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Attorneys Erin Wirth and Mary Reding haven't tracked the number of hours or the amount of money they've spent doggedly working to make it easier for military spouses like them to work as lawyers.
"At times I felt like I had a full-time job on top of my full-time job," said Wirth, a Washington, D.C., administrative law judge and co-founder of the Military Spouse JD Network.
But she and co-founder Reding are not complaining; they know the challenges facing working military spouses firsthand.
Wirth has moved seven times with her Coast Guard husband since she graduated from law school. Reding is a freelance attorney in Tucson, Ariz., and her husband, a fighter pilot, left the Air Force two years ago after a 12-year career, partly because of the constant moves and her professional difficulties.
He's now full-time Air National Guard, so Reding won't have to move anymore. Wirth and Reding have made a difference to hundreds of military spouses who are attorneys. More than 500 have become members of the group in the past year, with more joining every week.
Reding and Wirth have worked with the military community and the American Bar Association, and have spoken to more than 50 state and local bar association groups in their efforts to make it easier for attorneys who are military spouses to practice law.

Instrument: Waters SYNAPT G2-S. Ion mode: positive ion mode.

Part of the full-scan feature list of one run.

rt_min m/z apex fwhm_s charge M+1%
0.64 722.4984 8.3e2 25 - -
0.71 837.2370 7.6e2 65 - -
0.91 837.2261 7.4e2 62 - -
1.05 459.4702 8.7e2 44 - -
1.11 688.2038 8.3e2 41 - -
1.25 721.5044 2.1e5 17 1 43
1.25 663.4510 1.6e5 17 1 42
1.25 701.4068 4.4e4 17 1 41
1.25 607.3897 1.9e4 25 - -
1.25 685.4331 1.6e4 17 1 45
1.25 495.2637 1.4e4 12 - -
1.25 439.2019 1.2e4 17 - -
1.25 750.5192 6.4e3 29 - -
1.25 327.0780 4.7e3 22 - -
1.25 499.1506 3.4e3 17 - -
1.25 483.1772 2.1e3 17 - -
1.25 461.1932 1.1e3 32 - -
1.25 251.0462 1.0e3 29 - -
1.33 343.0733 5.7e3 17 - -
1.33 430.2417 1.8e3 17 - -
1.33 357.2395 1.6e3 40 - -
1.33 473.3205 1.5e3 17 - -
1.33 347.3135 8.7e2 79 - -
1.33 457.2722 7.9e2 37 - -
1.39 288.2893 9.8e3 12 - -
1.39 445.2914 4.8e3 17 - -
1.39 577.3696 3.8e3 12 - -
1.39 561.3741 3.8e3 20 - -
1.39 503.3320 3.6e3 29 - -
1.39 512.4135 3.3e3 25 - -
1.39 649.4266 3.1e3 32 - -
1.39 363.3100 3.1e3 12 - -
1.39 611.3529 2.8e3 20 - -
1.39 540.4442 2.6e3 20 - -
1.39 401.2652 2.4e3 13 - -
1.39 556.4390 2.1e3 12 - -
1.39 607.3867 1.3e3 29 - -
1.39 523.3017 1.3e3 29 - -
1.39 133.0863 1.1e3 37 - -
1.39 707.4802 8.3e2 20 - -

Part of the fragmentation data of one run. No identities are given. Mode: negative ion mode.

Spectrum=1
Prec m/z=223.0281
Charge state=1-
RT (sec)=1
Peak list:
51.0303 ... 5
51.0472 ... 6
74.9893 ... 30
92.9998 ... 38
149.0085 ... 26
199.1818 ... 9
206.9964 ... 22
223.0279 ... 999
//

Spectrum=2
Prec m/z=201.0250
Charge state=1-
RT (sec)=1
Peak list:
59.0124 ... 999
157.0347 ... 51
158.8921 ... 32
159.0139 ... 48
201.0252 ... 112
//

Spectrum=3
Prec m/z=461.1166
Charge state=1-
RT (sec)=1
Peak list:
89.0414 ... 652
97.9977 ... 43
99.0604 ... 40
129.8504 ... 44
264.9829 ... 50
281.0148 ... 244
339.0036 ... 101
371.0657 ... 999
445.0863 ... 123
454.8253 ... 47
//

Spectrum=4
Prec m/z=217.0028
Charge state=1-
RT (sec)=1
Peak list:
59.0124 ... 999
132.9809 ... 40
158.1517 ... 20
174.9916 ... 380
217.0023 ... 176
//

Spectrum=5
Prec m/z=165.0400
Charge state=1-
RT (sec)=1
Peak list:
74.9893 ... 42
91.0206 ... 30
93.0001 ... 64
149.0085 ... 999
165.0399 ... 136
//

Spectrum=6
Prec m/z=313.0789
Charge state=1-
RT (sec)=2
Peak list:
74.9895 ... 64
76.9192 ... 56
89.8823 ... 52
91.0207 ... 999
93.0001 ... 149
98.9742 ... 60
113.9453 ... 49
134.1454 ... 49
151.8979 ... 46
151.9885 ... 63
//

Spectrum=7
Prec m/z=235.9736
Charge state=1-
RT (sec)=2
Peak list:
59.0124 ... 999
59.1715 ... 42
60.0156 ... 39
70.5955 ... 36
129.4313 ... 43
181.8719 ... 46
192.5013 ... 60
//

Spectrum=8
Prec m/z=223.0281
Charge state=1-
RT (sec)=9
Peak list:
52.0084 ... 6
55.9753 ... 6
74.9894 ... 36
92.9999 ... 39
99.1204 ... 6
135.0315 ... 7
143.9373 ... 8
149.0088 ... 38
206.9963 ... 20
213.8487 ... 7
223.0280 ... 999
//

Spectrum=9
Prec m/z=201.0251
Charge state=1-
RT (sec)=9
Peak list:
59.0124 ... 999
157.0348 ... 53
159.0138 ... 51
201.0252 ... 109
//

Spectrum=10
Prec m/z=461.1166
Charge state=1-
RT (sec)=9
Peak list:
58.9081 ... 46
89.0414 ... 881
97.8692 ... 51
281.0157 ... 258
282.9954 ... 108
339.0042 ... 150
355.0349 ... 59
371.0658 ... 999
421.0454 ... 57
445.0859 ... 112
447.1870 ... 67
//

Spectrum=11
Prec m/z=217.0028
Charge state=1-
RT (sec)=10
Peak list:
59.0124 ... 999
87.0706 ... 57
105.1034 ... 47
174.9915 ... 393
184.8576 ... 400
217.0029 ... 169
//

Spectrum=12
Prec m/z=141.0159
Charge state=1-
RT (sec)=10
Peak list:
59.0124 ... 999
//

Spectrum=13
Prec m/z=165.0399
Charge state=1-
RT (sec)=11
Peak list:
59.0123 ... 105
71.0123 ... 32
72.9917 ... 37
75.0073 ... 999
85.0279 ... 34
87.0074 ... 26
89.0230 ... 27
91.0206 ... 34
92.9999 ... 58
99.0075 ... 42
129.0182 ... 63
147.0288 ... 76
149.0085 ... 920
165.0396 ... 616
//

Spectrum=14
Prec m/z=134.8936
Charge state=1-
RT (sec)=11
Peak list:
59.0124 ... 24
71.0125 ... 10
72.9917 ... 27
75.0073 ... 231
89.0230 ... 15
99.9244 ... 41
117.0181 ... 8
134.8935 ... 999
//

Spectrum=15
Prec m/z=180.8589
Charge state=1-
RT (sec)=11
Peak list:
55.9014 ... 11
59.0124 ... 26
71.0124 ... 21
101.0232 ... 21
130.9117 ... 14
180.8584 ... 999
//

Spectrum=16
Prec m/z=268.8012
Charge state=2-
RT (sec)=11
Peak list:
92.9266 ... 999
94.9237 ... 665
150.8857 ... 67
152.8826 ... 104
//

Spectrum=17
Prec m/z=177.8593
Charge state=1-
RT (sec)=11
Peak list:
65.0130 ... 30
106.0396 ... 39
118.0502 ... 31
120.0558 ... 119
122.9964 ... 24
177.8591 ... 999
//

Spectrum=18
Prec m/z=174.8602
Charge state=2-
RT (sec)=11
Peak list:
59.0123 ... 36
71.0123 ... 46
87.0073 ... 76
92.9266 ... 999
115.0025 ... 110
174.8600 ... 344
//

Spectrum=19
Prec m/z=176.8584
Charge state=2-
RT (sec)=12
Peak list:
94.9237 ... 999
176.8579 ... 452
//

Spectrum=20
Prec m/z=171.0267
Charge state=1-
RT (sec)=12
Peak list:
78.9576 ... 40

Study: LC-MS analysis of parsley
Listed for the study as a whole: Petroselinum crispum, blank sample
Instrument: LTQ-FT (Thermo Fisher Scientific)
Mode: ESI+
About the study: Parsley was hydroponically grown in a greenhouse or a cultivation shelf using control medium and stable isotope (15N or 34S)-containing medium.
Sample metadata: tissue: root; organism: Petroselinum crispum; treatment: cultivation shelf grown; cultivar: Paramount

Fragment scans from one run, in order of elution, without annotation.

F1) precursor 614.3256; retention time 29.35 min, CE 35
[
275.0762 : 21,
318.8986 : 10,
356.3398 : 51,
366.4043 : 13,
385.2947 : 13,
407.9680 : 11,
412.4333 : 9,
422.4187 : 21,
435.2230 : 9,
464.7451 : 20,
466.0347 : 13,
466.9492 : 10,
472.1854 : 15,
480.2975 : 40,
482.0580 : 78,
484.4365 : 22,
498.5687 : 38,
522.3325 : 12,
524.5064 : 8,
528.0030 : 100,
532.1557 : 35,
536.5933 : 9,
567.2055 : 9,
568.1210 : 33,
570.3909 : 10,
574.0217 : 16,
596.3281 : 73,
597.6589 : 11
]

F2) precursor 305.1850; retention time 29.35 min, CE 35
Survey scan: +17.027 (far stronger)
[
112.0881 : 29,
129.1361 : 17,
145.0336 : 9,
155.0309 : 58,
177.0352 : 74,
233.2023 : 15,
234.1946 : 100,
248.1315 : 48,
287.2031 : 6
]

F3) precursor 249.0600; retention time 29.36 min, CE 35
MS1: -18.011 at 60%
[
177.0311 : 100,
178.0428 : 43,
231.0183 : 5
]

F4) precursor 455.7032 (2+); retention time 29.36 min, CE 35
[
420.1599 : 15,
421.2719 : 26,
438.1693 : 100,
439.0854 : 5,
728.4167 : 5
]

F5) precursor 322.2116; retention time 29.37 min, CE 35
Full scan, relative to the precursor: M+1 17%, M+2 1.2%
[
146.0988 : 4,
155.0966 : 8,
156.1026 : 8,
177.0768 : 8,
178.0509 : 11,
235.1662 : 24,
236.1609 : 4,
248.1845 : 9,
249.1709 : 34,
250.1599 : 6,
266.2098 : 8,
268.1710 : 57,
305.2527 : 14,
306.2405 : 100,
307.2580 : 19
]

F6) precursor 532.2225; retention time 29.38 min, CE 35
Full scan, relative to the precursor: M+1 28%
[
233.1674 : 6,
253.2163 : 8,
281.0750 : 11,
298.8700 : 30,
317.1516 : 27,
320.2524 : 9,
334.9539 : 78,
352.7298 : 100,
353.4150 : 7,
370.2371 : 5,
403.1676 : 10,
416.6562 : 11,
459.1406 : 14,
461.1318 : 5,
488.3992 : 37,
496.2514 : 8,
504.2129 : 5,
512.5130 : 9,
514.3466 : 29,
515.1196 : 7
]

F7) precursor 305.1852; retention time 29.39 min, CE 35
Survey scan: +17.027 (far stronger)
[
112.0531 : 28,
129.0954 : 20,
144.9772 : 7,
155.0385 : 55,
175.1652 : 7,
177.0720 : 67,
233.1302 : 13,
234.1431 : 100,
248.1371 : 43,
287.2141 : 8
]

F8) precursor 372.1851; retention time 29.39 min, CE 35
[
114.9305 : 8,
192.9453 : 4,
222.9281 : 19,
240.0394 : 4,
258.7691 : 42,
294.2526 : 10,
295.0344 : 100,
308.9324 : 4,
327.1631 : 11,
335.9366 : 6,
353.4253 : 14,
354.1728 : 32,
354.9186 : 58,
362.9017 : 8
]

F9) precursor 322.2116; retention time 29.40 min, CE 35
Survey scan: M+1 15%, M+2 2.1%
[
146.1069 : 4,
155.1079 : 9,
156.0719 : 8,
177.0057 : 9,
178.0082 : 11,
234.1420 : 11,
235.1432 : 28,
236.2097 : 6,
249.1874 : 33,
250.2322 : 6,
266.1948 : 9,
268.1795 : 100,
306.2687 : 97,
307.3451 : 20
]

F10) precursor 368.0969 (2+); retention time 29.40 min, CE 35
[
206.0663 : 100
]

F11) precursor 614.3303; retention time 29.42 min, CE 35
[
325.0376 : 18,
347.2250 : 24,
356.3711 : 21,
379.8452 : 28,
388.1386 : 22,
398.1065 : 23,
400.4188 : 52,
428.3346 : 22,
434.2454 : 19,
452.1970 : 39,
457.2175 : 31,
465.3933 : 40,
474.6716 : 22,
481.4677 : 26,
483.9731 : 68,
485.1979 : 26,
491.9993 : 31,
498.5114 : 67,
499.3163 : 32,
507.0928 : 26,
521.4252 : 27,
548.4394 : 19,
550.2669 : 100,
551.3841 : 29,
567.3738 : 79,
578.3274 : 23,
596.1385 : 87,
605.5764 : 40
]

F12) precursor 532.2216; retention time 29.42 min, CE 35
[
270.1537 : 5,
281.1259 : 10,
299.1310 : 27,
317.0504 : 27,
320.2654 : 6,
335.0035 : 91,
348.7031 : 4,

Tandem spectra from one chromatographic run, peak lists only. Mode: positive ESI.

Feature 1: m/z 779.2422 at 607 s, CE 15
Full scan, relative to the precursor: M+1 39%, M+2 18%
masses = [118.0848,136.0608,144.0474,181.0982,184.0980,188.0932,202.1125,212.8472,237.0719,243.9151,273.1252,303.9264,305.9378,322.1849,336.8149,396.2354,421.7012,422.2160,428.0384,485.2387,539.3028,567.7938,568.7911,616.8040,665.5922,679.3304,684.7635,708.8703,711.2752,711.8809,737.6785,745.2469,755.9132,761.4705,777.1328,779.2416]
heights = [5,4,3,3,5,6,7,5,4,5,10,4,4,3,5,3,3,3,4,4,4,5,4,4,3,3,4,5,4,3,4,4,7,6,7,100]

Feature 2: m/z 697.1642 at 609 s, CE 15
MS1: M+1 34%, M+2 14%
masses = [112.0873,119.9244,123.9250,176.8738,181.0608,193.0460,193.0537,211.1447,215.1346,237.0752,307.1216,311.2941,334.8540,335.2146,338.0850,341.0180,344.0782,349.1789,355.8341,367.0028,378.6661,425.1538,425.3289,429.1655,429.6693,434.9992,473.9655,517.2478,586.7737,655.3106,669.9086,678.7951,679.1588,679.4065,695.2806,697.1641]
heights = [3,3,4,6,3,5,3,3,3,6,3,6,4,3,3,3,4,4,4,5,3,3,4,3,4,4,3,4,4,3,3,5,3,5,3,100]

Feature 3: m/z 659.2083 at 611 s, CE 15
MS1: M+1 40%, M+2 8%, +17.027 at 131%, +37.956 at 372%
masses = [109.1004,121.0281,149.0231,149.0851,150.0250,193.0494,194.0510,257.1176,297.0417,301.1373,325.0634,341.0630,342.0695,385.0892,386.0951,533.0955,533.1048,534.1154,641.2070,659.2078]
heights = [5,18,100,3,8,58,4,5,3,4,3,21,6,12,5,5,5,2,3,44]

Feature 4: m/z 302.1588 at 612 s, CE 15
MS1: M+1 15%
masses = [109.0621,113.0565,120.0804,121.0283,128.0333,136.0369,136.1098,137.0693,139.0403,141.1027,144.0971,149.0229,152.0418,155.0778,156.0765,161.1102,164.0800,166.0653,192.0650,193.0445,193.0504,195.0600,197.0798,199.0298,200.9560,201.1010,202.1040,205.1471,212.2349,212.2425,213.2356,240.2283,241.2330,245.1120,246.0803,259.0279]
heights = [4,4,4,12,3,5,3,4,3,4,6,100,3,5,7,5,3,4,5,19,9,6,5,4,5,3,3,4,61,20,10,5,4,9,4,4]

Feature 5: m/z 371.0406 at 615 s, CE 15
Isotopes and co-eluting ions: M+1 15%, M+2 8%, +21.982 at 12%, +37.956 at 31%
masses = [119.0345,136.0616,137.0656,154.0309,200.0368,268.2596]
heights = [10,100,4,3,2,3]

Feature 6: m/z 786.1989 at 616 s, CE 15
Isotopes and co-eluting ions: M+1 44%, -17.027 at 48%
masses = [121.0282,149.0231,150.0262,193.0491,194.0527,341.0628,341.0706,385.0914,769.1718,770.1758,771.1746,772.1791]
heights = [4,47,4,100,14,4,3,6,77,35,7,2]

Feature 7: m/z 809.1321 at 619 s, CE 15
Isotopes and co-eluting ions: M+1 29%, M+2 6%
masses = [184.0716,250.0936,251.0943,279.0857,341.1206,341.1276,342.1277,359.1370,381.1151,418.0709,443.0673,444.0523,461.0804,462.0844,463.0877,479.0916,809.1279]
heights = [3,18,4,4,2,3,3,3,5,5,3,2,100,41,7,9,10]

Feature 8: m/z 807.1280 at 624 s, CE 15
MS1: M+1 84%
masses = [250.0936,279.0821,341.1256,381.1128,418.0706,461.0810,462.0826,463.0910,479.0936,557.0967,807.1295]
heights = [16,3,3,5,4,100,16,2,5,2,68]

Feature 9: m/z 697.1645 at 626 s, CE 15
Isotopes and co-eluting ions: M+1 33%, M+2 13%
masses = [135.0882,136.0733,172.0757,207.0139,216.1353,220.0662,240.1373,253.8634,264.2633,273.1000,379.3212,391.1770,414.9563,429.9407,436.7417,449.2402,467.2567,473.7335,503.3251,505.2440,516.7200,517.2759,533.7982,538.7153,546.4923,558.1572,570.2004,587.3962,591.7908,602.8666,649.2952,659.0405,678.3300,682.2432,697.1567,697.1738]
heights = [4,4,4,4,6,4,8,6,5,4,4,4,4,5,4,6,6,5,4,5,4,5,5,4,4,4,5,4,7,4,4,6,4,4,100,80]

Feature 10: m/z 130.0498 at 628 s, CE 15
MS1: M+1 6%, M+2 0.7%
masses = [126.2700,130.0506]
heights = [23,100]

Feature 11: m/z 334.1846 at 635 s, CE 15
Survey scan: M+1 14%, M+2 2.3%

In February, the ABA voted to support a resolution encouraging state licensing agencies to allow spouses who are lawyers and in good standing in another jurisdiction to practice law in the state where they are living because of military orders.
In July, the Conference of Chief Justices approved a similar resolution, after a presentation by the ABA and Reding.
But their work is not done; individual states will decide how flexible they will be.
Ken Goldsmith, legislative counsel and director for state legislation for the ABA, said a key to the success of Reding and Wirth — besides their persistence — is their approach to their mission.
"They approach it with determination, but with professionalism, and a certain humility. They asked for help in understanding how to accomplish the mission," he said.
Reding said the military and legal communities have been very supportive of their efforts.
"The [legal] profession gets it now," she said. "Once you tell them your individual circumstances, they understand."
The two now want to expand their organization's mission, to help military families using the legal expertise of their members.
"We've realized the incredible untapped resource we have and the difference we could make for other military families," Wirth said.
firstname.lastname@example.org?subject=Question from ArmyTimes.com reader">Karen Jowers is the wife of a military retiree.